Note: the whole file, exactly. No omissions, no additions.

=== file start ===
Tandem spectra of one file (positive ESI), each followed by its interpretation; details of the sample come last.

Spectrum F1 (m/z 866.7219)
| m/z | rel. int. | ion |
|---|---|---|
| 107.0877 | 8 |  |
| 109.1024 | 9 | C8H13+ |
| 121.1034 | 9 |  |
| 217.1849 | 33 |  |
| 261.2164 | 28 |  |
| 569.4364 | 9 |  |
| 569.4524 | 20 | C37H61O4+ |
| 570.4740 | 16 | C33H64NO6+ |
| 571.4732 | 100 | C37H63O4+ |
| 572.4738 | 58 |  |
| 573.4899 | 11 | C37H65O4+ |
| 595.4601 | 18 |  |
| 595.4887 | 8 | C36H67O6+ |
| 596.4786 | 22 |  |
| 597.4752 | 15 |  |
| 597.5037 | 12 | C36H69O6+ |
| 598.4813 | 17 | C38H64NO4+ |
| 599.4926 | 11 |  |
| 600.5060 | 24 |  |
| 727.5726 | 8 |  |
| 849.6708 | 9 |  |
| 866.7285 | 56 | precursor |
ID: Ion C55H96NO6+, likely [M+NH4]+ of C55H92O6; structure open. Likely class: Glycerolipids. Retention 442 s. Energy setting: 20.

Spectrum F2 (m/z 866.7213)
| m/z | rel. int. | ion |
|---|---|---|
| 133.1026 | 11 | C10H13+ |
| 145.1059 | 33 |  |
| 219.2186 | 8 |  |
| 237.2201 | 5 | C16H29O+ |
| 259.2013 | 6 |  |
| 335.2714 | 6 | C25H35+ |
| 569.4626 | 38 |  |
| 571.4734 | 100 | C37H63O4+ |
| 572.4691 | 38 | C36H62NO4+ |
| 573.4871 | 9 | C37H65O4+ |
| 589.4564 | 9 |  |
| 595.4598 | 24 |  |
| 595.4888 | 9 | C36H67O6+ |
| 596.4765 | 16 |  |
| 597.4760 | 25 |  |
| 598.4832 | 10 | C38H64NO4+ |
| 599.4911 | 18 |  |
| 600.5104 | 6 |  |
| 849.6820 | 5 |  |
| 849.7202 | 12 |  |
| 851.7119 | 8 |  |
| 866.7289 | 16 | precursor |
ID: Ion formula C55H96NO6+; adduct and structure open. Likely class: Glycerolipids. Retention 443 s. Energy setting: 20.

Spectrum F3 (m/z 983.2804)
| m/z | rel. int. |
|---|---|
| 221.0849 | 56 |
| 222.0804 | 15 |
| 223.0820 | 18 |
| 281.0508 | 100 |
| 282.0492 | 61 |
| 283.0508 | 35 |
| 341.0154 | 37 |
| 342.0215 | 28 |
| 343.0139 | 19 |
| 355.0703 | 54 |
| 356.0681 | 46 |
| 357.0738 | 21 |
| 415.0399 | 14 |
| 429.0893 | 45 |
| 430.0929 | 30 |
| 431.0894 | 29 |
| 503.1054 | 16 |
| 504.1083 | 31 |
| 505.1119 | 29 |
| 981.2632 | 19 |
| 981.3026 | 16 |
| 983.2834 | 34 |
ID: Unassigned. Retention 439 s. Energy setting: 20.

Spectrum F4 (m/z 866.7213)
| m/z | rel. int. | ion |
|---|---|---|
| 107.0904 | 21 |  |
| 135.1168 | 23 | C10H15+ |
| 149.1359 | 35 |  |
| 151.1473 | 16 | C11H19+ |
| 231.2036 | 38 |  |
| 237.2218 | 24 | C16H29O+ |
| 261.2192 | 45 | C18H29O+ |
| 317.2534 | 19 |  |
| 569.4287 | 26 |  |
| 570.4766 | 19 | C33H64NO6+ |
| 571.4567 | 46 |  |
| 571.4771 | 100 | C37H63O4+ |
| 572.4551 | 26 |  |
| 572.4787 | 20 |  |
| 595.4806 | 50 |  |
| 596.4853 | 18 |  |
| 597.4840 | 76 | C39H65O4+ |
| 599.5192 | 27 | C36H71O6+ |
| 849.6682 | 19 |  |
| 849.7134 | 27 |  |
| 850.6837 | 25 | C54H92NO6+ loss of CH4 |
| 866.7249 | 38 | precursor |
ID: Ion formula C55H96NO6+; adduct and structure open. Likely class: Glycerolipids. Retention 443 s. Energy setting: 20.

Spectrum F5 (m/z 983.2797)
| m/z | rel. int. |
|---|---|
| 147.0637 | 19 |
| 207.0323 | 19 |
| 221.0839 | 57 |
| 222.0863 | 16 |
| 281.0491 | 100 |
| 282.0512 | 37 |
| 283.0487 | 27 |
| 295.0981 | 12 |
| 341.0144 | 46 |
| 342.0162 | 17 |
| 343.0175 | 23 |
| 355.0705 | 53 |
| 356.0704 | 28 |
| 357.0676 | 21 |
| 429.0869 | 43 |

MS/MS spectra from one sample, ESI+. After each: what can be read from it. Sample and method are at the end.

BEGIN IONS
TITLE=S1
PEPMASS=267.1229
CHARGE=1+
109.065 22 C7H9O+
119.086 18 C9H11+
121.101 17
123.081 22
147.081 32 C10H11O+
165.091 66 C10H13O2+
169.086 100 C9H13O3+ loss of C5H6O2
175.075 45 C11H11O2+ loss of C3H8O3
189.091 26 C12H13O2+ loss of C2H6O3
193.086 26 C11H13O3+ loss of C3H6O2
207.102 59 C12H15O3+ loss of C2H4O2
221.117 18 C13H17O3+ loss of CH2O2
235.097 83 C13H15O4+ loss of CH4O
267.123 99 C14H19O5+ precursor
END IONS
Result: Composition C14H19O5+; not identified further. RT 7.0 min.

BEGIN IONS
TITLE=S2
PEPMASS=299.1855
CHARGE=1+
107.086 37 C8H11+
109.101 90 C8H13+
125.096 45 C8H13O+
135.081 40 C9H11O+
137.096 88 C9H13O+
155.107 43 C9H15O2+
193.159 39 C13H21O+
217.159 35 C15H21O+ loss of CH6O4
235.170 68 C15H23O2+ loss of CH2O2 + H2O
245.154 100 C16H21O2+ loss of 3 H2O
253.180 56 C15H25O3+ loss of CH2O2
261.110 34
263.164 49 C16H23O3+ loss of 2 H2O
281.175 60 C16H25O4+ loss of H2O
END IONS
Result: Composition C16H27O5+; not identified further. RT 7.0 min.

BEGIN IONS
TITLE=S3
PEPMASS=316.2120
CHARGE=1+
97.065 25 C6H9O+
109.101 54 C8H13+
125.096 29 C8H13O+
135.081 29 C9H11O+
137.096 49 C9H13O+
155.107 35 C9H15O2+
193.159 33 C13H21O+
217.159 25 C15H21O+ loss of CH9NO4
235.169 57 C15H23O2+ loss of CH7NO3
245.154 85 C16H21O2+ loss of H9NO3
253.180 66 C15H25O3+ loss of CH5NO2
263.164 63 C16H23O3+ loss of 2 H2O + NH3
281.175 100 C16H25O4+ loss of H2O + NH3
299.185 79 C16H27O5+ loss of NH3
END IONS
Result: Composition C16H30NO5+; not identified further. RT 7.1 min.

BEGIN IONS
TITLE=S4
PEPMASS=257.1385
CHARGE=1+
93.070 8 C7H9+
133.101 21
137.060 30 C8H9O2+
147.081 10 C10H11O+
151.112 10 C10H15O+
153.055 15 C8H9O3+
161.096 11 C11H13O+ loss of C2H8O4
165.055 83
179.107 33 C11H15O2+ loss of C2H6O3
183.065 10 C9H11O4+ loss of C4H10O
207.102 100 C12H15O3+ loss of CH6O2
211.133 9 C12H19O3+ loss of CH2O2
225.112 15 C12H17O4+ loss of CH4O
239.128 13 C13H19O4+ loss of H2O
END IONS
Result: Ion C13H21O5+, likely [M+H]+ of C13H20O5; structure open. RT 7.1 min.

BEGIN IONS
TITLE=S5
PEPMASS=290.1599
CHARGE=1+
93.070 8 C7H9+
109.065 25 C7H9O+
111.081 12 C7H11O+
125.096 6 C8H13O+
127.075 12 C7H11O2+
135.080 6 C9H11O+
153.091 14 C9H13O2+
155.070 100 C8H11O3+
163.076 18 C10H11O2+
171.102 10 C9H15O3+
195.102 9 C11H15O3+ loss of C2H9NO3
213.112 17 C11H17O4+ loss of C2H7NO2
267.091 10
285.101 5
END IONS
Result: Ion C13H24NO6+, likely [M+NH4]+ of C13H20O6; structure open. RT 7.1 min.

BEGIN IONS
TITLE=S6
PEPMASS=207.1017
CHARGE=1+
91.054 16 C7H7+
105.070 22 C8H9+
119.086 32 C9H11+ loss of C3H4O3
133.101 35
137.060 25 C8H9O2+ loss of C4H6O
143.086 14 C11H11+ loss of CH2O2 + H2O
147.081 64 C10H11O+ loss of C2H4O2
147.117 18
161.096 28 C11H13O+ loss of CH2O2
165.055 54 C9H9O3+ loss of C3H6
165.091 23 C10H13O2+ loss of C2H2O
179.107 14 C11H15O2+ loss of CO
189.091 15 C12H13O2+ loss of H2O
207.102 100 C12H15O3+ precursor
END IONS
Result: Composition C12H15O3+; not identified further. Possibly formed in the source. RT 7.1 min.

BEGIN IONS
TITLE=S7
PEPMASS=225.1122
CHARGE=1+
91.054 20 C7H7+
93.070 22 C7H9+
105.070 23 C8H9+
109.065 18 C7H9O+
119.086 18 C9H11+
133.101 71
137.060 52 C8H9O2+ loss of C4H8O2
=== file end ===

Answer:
Tandem spectra of one file (positive ESI), each followed by its interpretation; details of the sample come last.

Spectrum F1 (m/z 866.7219)
| m/z | rel. int. | ion |
|---|---|---|
| 107.0877 | 8 |  |
| 109.1024 | 9 | C8H13+ |
| 121.1034 | 9 |  |
| 217.1849 | 33 |  |
| 261.2164 | 28 |  |
| 569.4364 | 9 |  |
| 569.4524 | 20 | C37H61O4+ |
| 570.4740 | 16 | C33H64NO6+ |
| 571.4732 | 100 | C37H63O4+ |
| 572.4738 | 58 |  |
| 573.4899 | 11 | C37H65O4+ |
| 595.4601 | 18 |  |
| 595.4887 | 8 | C36H67O6+ |
| 596.4786 | 22 |  |
| 597.4752 | 15 |  |
| 597.5037 | 12 | C36H69O6+ |
| 598.4813 | 17 | C38H64NO4+ |
| 599.4926 | 11 |  |
| 600.5060 | 24 |  |
| 727.5726 | 8 |  |
| 849.6708 | 9 |  |
| 866.7285 | 56 | precursor |
ID: Ion C55H96NO6+, likely [M+NH4]+ of C55H92O6; structure open. Likely class: Glycerolipids. Retention 442 s. Energy setting: 20.

Spectrum F2 (m/z 866.7213)
| m/z | rel. int. | ion |
|---|---|---|
| 133.1026 | 11 | C10H13+ |
| 145.1059 | 33 |  |
| 219.2186 | 8 |  |
| 237.2201 | 5 | C16H29O+ |
| 259.2013 | 6 |  |
| 335.2714 | 6 | C25H35+ |
| 569.4626 | 38 |  |
| 571.4734 | 100 | C37H63O4+ |
| 572.4691 | 38 | C36H62NO4+ |
| 573.4871 | 9 | C37H65O4+ |
| 589.4564 | 9 |  |
| 595.4598 | 24 |  |
| 595.4888 | 9 | C36H67O6+ |
| 596.4765 | 16 |  |
| 597.4760 | 25 |  |
| 598.4832 | 10 | C38H64NO4+ |
| 599.4911 | 18 |  |
| 600.5104 | 6 |  |
| 849.6820 | 5 |  |
| 849.7202 | 12 |  |
| 851.7119 | 8 |  |
| 866.7289 | 16 | precursor |
ID: Ion formula C55H96NO6+; adduct and structure open. Likely class: Glycerolipids. Retention 443 s. Energy setting: 20.

Spectrum F3 (m/z 983.2804)
| m/z | rel. int. |
|---|---|
| 221.0849 | 56 |
| 222.0804 | 15 |
| 223.0820 | 18 |
| 281.0508 | 100 |
| 282.0492 | 61 |
| 283.0508 | 35 |
| 341.0154 | 37 |
| 342.0215 | 28 |
| 343.0139 | 19 |
| 355.0703 | 54 |
| 356.0681 | 46 |
| 357.0738 | 21 |
| 415.0399 | 14 |
| 429.0893 | 45 |
| 430.0929 | 30 |
| 431.0894 | 29 |
| 503.1054 | 16 |
| 504.1083 | 31 |
| 505.1119 | 29 |
| 981.2632 | 19 |
| 981.3026 | 16 |
| 983.2834 | 34 |
ID: Unassigned. Retention 439 s. Energy setting: 20.

Spectrum F4 (m/z 866.7213)
| m/z | rel. int. | ion |
|---|---|---|
| 107.0904 | 21 |  |
| 135.1168 | 23 | C10H15+ |
| 149.1359 | 35 |  |
| 151.1473 | 16 | C11H19+ |
| 231.2036 | 38 |  |
| 237.2218 | 24 | C16H29O+ |
| 261.2192 | 45 | C18H29O+ |
| 317.2534 | 19 |  |
| 569.4287 | 26 |  |
| 570.4766 | 19 | C33H64NO6+ |
| 571.4567 | 46 |  |
| 571.4771 | 100 | C37H63O4+ |
| 572.4551 | 26 |  |
| 572.4787 | 20 |  |
| 595.4806 | 50 |  |
| 596.4853 | 18 |  |
| 597.4840 | 76 | C39H65O4+ |
| 599.5192 | 27 | C36H71O6+ |
| 849.6682 | 19 |  |
| 849.7134 | 27 |  |
| 850.6837 | 25 | C54H92NO6+ loss of CH4 |
| 866.7249 | 38 | precursor |
ID: Ion formula C55H96NO6+; adduct and structure open. Likely class: Glycerolipids. Retention 443 s. Energy setting: 20.

Spectrum F5 (m/z 983.2797)
| m/z | rel. int. |
|---|---|
| 147.0637 | 19 |
| 207.0323 | 19 |
| 221.0839 | 57 |
| 222.0863 | 16 |
| 281.0491 | 100 |
| 282.0512 | 37 |
| 283.0487 | 27 |
| 295.0981 | 12 |
| 341.0144 | 46 |
| 342.0162 | 17 |
| 343.0175 | 23 |
| 355.0705 | 53 |
| 356.0704 | 28 |
| 357.0676 | 21 |
| 429.0869 | 43 |

MS/MS spectra from one sample, ESI+. After each: what can be read from it. Sample and method are at the end.

BEGIN IONS
TITLE=S1
PEPMASS=267.1229
CHARGE=1+
109.065 22 C7H9O+
119.086 18 C9H11+
121.101 17
123.081 22
147.081 32 C10H11O+
165.091 66 C10H13O2+
169.086 100 C9H13O3+ loss of C5H6O2
175.075 45 C11H11O2+ loss of C3H8O3
189.091 26 C12H13O2+ loss of C2H6O3
193.086 26 C11H13O3+ loss of C3H6O2
207.102 59 C12H15O3+ loss of C2H4O2
221.117 18 C13H17O3+ loss of CH2O2
235.097 83 C13H15O4+ loss of CH4O
267.123 99 C14H19O5+ precursor
END IONS
Result: Composition C14H19O5+; not identified further. RT 7.0 min.

BEGIN IONS
TITLE=S2
PEPMASS=299.1855
CHARGE=1+
107.086 37 C8H11+
109.101 90 C8H13+
125.096 45 C8H13O+
135.081 40 C9H11O+
137.096 88 C9H13O+
155.107 43 C9H15O2+
193.159 39 C13H21O+
217.159 35 C15H21O+ loss of CH6O4
235.170 68 C15H23O2+ loss of CH2O2 + H2O
245.154 100 C16H21O2+ loss of 3 H2O
253.180 56 C15H25O3+ loss of CH2O2
261.110 34
263.164 49 C16H23O3+ loss of 2 H2O
281.175 60 C16H25O4+ loss of H2O
END IONS
Result: Composition C16H27O5+; not identified further. RT 7.0 min.

BEGIN IONS
TITLE=S3
PEPMASS=316.2120
CHARGE=1+
97.065 25 C6H9O+
109.101 54 C8H13+
125.096 29 C8H13O+
135.081 29 C9H11O+
137.096 49 C9H13O+
155.107 35 C9H15O2+
193.159 33 C13H21O+
217.159 25 C15H21O+ loss of CH9NO4
235.169 57 C15H23O2+ loss of CH7NO3
245.154 85 C16H21O2+ loss of H9NO3
253.180 66 C15H25O3+ loss of CH5NO2
263.164 63 C16H23O3+ loss of 2 H2O + NH3
281.175 100 C16H25O4+ loss of H2O + NH3
299.185 79 C16H27O5+ loss of NH3
END IONS
Result: Composition C16H30NO5+; not identified further. RT 7.1 min.

BEGIN IONS
TITLE=S4
PEPMASS=257.1385
CHARGE=1+
93.070 8 C7H9+
133.101 21
137.060 30 C8H9O2+
147.081 10 C10H11O+
151.112 10 C10H15O+
153.055 15 C8H9O3+
161.096 11 C11H13O+ loss of C2H8O4
165.055 83
179.107 33 C11H15O2+ loss of C2H6O3
183.065 10 C9H11O4+ loss of C4H10O
207.102 100 C12H15O3+ loss of CH6O2
211.133 9 C12H19O3+ loss of CH2O2
225.112 15 C12H17O4+ loss of CH4O
239.128 13 C13H19O4+ loss of H2O
END IONS
Result: Ion C13H21O5+, likely [M+H]+ of C13H20O5; structure open. RT 7.1 min.

BEGIN IONS
TITLE=S5
PEPMASS=290.1599
CHARGE=1+
93.070 8 C7H9+
109.065 25 C7H9O+
111.081 12 C7H11O+
125.096 6 C8H13O+
127.075 12 C7H11O2+
135.080 6 C9H11O+
153.091 14 C9H13O2+
155.070 100 C8H11O3+
163.076 18 C10H11O2+
171.102 10 C9H15O3+
195.102 9 C11H15O3+ loss of C2H9NO3
213.112 17 C11H17O4+ loss of C2H7NO2
267.091 10
285.101 5
END IONS
Result: Ion C13H24NO6+, likely [M+NH4]+ of C13H20O6; structure open. RT 7.1 min.

BEGIN IONS
TITLE=S6
PEPMASS=207.1017
CHARGE=1+
91.054 16 C7H7+
105.070 22 C8H9+
119.086 32 C9H11+ loss of C3H4O3
133.101 35
137.060 25 C8H9O2+ loss of C4H6O
143.086 14 C11H11+ loss of CH2O2 + H2O
147.081 64 C10H11O+ loss of C2H4O2
147.117 18
161.096 28 C11H13O+ loss of CH2O2
165.055 54 C9H9O3+ loss of C3H6
165.091 23 C10H13O2+ loss of C2H2O
179.107 14 C11H15O2+ loss of CO
189.091 15 C12H13O2+ loss of H2O
207.102 100 C12H15O3+ precursor
END IONS
Result: Composition C12H15O3+; not identified further. Possibly formed in the source. RT 7.1 min.

BEGIN IONS
TITLE=S7
PEPMASS=225.1122
CHARGE=1+
91.054 20 C7H7+
93.070 22 C7H9+
105.070 23 C8H9+
109.065 18 C7H9O+
119.086 18 C9H11+
133.101 71
137.060 52 C8H9O2+ loss of C4H8O2